4. Hi Kevin,
    I agree, Excel’s auto-sizing is quite frustrating. I have tried many times in Excel to gain some level of control over that to no avail. I have started deleting the X axis and replacing it with a long narrow label that I have much better control over.

    I will be reprogramming this in PowerPoint because PPT has a true pixelated pallet to work in, and I can mathematically align the bubbles based on start and finish dates. Of course, now that I think about it, I may be able to about the same in a blank chart object.

    Great idea to notify the user of the BUBBLE chart!! Thanks!!

  5. Hi Joe,
    OK. I’m going to try a few more things here myself staying in Excel. Let me know if you need any help.

  6. Hi Kevin,
    I figured out by drawing circles on the Chart Sheet. The Chart Sheet pallet is 650 wide by 460 deep. The left edge of the circle is the Start Date, and right edge of the circle is the End Date, for each task. I need to work on the “X” axis label. Then I will upload a new version for collaboration. My email is joe.smith@mentalrobotics.com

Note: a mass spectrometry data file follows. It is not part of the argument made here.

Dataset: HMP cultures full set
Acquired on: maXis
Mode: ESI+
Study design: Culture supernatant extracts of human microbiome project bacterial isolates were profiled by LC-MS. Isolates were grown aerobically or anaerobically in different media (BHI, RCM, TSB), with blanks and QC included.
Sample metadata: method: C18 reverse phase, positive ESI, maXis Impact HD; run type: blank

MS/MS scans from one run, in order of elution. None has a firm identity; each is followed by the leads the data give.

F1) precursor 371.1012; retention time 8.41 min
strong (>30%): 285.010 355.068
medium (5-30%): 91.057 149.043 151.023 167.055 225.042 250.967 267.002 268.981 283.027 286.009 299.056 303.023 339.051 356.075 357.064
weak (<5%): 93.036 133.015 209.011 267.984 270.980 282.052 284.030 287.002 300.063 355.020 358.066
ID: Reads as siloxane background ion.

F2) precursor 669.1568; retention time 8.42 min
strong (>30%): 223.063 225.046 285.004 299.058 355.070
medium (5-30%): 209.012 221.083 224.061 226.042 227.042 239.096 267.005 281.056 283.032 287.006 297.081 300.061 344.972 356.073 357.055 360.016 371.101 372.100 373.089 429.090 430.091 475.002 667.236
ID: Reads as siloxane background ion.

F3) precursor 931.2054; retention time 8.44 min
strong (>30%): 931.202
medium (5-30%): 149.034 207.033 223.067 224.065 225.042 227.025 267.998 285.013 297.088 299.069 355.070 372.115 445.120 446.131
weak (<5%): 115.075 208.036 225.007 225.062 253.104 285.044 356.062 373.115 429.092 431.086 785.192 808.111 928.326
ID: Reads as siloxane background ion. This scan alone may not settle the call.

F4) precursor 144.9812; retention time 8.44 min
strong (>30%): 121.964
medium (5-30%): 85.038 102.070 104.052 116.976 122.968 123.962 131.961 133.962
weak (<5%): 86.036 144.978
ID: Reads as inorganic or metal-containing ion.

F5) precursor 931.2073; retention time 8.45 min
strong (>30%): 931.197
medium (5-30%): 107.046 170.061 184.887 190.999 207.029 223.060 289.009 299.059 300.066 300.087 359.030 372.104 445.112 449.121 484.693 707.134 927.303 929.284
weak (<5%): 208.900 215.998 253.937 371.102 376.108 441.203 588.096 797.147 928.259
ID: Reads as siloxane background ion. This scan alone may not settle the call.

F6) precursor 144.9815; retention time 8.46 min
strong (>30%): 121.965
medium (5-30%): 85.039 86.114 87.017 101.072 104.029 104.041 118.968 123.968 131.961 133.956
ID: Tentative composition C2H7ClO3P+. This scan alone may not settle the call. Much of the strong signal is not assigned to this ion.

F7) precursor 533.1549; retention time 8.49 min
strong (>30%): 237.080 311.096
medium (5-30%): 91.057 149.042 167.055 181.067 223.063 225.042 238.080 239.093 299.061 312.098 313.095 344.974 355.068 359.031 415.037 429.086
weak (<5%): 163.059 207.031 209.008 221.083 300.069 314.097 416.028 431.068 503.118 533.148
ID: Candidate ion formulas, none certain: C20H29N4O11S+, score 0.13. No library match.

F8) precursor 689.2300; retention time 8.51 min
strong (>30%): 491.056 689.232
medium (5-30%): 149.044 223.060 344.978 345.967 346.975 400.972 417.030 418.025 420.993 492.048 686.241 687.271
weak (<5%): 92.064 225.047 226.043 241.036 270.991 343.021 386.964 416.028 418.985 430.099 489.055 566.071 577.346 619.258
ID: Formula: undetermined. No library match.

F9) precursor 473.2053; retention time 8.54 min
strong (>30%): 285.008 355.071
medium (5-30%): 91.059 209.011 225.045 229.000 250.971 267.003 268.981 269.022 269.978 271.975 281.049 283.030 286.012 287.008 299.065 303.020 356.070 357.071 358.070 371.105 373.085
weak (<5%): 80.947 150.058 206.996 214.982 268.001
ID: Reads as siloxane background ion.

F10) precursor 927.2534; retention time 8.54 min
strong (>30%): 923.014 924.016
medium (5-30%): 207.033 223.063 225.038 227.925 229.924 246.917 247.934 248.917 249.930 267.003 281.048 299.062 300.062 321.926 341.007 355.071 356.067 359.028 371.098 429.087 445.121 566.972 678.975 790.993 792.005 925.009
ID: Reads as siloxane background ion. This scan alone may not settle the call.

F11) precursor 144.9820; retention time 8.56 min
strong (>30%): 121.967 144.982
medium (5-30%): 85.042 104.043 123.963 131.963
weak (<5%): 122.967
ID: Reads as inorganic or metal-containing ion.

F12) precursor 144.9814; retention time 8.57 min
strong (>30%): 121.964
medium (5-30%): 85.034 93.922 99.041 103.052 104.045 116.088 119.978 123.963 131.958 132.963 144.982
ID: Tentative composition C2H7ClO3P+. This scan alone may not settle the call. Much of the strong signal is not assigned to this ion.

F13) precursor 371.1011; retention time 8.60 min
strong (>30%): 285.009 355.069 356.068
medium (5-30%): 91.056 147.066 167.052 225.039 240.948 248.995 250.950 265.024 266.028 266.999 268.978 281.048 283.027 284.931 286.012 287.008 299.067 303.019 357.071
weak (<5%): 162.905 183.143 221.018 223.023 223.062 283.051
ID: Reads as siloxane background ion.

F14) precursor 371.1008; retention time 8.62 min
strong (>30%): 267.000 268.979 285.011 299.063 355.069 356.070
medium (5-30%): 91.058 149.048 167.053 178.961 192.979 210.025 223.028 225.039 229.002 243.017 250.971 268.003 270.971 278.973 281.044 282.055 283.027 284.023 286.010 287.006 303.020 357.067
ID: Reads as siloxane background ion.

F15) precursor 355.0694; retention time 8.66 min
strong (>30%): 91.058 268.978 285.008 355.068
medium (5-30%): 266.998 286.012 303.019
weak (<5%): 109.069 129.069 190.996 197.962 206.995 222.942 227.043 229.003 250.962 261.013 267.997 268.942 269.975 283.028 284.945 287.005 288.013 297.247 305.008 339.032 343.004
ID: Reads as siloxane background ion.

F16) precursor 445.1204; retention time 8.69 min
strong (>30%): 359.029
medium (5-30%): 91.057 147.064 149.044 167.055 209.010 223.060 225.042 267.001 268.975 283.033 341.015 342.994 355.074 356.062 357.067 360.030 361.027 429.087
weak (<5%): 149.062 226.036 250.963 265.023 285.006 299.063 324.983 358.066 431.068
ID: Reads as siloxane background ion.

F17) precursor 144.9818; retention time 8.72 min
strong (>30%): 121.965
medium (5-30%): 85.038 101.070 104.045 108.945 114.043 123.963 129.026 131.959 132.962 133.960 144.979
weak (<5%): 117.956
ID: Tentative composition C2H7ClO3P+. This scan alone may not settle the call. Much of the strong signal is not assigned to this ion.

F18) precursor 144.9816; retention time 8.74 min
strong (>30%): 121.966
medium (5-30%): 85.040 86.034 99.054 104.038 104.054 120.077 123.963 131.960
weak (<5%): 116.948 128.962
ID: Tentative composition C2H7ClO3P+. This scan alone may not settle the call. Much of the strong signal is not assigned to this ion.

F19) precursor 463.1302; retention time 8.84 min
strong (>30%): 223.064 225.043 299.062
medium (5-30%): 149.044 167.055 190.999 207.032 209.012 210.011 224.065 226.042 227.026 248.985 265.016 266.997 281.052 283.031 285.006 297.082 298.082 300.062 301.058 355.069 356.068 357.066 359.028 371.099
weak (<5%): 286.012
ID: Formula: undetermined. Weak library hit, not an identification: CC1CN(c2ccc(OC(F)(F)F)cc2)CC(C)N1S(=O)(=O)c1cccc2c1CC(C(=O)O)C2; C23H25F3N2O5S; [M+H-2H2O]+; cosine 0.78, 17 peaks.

7. Thanks for the extra info Joe. I’ve got it working now 🙂
    Does the transparency macro need to be run? It seems ok without and fails when running.

  8. Thanks to very valuable feedback from Kevin and Simon, I have developed a new version to download:
    https://drive.google.com/file/d/0B7-KTTJhKkb4YWw5NFg3dFRtN1U/edit?usp=sharing

    In this one, the bubbles are not exaggerated by Excel. In a normal bubble chart, the start dates are the centers of the bubbles.

    In my new version, the start date is the left edge of the bubble, and the end date is the right edge of the bubble. This gives us a lot more control of the overlap. This one also creates a new chart every time, regardless of how many are already in the workbook.

    The original one, with the “normal” bubble chart is great for very high overview, because the bubbles tend to be exaggerated. The second one is more exact, for a more precise overview. The choice depends on what the audience prefers. :o)